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Effects of advanced treatment of municipal wastewater on the White River near Indianapolis, Indiana; trends in water quality, 1978-86

Water Supply Paper 2393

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Abstract

The City of Indianapolis has constructed state-of-the-art advanced municipal wastewater-treatment systems to enlarge and upgrade the existing secondary-treatment processes at its Belmont and Southport treatment plants. These new advanced-wastewater-treatment plants became operational in 1983. A nonparametric statistical procedure--a modified form of the Wilcoxon-Mann-Whitney rank-sum test--was used to test for trends in time-series water-quality data from four sites on the White River and from the Belmont and Southport wastewater-treatment plants. Time-series data representative of pre-advanced- (1978-1980) and post-advanced- (1983--86) wastewater-treatment conditions were tested for trends, and the results indicate substantial changes in water quality of treated effluent and of the White River downstream from Indianapolis after implementation of advanced wastewater treatment. Water quality from 1981 through 1982 was highly variable due to plant construction. Therefore, this time period was excluded from the analysis. Water quality at sample sites located upstream from the wastewater-treatment plants was relatively constant during the period of study (1978-86). Analysis of data from the two plants and downstream from the plants indicates statistically significant decreasing trends in effluent concentrations of total ammonia, 5-day biochemical-oxygen demand, fecal-coliform bacteria, total phosphate, and total solids at all sites where sufficient data were available for testing. Because of in-plant nitrification, increases in nitrate concentration were statistically significant in the two plants and in the White River. The decrease in ammonia concentrations and 5-day biochemical-oxygen demand in the White River resulted in a statistically significant increasing trend in dissolved-oxygen concentration in the river because of reduced oxygen demand for nitrification and biochemical oxidation processes. Following implementation of advanced wastewater treatment, the number of river-quality samples that failed to meet the water-quality standards for ammonia and dissolved oxygen that apply to the White River decreased substantially.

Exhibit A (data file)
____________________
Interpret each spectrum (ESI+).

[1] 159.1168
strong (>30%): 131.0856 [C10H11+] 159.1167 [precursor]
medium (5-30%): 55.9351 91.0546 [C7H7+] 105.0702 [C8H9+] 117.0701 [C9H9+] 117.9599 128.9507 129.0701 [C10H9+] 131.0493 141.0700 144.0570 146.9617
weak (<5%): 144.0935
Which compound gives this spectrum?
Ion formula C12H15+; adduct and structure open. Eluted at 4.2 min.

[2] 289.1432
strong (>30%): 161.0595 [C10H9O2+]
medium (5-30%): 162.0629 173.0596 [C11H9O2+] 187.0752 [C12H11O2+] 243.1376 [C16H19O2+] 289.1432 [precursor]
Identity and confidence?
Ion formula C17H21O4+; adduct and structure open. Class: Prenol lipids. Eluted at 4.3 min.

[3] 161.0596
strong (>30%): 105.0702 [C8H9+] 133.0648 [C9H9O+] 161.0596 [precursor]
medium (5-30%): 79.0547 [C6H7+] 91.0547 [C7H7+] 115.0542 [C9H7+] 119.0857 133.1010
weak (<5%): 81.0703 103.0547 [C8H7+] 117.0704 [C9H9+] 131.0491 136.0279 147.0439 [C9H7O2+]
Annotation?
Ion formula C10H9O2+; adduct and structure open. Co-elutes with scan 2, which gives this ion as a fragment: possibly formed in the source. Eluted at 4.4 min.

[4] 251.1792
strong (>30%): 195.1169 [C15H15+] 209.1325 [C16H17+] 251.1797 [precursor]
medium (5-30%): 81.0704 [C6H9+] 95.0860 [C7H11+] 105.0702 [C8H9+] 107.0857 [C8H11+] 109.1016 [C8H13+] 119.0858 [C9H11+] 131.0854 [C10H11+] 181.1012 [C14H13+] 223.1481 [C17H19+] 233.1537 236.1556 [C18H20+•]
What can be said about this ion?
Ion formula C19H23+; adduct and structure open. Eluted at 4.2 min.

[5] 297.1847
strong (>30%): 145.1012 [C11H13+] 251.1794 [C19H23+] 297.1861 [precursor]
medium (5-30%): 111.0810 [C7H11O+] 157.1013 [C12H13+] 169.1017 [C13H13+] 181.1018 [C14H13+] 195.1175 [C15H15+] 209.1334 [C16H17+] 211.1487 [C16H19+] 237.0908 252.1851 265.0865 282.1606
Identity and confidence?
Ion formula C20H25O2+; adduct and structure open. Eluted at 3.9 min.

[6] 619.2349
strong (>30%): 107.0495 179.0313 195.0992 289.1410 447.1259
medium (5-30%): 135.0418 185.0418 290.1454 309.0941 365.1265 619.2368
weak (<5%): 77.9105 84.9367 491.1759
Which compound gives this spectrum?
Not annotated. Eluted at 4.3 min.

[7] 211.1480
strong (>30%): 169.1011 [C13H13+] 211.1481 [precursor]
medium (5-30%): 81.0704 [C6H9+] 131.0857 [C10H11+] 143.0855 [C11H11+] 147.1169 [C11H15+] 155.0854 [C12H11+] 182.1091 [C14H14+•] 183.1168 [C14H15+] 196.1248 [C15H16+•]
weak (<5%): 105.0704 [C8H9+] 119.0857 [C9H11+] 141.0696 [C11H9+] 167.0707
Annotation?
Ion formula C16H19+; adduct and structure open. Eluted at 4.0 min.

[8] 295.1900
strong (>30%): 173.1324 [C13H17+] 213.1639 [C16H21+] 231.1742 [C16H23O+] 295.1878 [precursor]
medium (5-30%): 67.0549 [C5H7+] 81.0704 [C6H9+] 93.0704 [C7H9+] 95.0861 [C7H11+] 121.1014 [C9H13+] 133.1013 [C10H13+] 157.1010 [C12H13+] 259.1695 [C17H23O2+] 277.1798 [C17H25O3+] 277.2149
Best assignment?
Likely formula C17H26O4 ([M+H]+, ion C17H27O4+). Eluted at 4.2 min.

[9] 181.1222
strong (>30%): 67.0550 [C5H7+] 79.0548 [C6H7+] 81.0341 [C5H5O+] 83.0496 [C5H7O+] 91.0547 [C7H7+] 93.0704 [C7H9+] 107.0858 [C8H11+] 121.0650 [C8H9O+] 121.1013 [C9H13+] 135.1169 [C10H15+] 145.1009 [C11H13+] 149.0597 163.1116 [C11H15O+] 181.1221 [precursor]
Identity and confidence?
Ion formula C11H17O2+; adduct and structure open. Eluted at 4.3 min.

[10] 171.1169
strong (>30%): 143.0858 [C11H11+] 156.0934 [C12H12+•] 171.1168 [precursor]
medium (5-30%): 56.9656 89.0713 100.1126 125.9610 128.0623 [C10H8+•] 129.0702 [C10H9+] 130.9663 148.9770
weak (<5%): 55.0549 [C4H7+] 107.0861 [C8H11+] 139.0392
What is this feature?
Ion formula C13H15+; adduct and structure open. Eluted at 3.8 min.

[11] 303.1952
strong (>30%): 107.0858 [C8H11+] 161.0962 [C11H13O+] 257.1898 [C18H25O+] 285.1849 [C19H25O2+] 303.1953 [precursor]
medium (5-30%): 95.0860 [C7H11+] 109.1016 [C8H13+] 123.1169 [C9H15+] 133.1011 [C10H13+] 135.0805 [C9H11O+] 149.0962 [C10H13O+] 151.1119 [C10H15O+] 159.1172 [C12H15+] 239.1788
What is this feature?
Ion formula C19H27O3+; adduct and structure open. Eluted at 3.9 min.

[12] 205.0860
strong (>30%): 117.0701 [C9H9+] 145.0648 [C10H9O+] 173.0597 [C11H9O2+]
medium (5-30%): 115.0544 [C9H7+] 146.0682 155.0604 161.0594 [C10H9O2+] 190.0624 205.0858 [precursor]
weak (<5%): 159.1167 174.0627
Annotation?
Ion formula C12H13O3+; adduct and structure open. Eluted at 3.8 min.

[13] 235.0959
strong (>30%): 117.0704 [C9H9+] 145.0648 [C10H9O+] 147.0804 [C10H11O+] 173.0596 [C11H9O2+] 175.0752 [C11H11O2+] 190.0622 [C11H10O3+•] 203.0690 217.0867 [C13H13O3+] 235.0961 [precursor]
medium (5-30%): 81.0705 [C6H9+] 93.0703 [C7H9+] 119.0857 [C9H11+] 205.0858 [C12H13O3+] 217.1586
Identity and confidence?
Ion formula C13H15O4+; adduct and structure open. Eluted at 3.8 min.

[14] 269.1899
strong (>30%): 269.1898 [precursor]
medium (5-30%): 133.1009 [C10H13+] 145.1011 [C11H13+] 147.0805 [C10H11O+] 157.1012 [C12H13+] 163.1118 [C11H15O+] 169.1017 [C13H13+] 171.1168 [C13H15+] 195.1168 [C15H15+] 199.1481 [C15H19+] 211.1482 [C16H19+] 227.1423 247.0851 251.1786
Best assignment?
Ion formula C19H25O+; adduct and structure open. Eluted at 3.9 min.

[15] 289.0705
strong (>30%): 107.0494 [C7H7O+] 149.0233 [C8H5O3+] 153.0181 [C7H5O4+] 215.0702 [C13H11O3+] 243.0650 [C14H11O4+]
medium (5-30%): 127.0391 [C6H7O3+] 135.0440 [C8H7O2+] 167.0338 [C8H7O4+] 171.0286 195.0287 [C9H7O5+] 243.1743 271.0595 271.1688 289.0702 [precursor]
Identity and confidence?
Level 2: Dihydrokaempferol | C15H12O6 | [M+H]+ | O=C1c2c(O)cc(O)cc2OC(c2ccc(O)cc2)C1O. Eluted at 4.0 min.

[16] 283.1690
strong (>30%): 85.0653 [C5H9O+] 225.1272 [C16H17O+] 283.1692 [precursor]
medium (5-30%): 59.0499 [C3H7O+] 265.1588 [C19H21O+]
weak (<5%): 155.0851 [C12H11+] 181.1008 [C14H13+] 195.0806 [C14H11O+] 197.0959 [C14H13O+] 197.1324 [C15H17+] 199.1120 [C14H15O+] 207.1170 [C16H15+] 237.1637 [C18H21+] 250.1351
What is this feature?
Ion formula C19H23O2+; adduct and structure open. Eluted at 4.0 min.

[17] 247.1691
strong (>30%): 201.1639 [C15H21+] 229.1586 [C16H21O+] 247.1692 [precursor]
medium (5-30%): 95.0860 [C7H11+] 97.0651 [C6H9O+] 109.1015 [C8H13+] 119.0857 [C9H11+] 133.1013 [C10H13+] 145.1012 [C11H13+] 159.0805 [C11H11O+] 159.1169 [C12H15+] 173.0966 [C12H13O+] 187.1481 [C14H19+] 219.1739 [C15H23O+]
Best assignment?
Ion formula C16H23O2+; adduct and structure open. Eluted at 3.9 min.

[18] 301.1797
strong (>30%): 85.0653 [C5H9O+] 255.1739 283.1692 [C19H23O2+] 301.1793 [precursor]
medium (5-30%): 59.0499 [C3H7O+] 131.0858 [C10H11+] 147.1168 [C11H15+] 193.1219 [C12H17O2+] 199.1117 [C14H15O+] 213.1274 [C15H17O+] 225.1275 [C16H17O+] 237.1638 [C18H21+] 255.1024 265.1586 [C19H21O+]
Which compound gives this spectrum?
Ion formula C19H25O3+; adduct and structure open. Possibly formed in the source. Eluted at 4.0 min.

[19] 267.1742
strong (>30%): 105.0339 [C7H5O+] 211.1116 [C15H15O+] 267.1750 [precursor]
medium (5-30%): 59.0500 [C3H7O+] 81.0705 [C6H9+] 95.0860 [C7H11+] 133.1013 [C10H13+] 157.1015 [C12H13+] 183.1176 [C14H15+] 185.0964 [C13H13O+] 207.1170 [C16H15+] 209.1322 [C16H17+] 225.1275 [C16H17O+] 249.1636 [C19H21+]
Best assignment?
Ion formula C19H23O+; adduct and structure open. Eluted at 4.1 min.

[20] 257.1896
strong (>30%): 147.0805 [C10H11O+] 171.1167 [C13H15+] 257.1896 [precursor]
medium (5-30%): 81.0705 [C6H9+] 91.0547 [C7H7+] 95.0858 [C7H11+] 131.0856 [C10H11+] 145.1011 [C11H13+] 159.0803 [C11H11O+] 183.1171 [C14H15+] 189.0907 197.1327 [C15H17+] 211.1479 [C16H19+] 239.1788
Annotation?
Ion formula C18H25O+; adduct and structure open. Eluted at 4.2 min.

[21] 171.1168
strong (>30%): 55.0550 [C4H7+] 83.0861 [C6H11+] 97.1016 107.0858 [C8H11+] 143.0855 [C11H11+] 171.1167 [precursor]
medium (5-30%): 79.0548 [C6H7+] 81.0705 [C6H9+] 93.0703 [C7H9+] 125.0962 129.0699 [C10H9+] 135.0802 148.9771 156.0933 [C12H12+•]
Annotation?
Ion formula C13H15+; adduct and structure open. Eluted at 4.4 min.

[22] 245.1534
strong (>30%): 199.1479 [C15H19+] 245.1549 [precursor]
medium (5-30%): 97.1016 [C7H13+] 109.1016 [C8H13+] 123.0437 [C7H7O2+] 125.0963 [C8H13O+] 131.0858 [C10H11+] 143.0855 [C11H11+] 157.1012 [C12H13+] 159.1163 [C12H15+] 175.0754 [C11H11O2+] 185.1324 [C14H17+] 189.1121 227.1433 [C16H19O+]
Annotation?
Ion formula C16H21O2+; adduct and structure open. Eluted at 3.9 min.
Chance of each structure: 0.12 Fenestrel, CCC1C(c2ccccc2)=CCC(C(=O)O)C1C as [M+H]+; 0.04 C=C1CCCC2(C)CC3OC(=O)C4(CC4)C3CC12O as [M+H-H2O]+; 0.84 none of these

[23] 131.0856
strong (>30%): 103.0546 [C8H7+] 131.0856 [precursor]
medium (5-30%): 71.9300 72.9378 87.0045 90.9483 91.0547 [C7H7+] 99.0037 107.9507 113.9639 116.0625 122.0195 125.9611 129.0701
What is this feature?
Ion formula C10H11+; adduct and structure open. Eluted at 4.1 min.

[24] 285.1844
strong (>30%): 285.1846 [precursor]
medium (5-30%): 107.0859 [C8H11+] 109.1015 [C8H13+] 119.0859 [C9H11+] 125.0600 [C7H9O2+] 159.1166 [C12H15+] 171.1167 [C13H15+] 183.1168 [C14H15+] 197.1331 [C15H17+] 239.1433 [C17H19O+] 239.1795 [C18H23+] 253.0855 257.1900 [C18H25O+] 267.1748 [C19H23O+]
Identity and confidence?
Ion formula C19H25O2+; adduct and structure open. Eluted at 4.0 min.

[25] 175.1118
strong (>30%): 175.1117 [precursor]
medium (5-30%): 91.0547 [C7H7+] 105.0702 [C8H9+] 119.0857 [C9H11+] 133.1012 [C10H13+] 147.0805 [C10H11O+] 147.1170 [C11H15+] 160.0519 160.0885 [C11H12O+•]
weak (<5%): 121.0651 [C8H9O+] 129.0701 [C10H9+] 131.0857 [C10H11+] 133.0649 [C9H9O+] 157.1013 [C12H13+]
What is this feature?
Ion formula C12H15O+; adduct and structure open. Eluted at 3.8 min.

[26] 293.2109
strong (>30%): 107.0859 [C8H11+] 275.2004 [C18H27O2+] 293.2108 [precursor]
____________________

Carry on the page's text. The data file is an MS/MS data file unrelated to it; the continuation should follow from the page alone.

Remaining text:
Additional Publication Details

Publication type:
Report
Publication Subtype:
USGS Numbered Series
Title:
Effects of advanced treatment of municipal wastewater on the White River near Indianapolis, Indiana; trends in water quality, 1978-86
Series title:
Water Supply Paper
Series number:
2393
Edition:
-
Year Published:
1993
Language:
ENGLISH
Publisher:
U.S. G.P.O. ; U.S. Geological Survey, Map Distribution,
Description:
iv, 23 p. :ill., maps ;28 cm.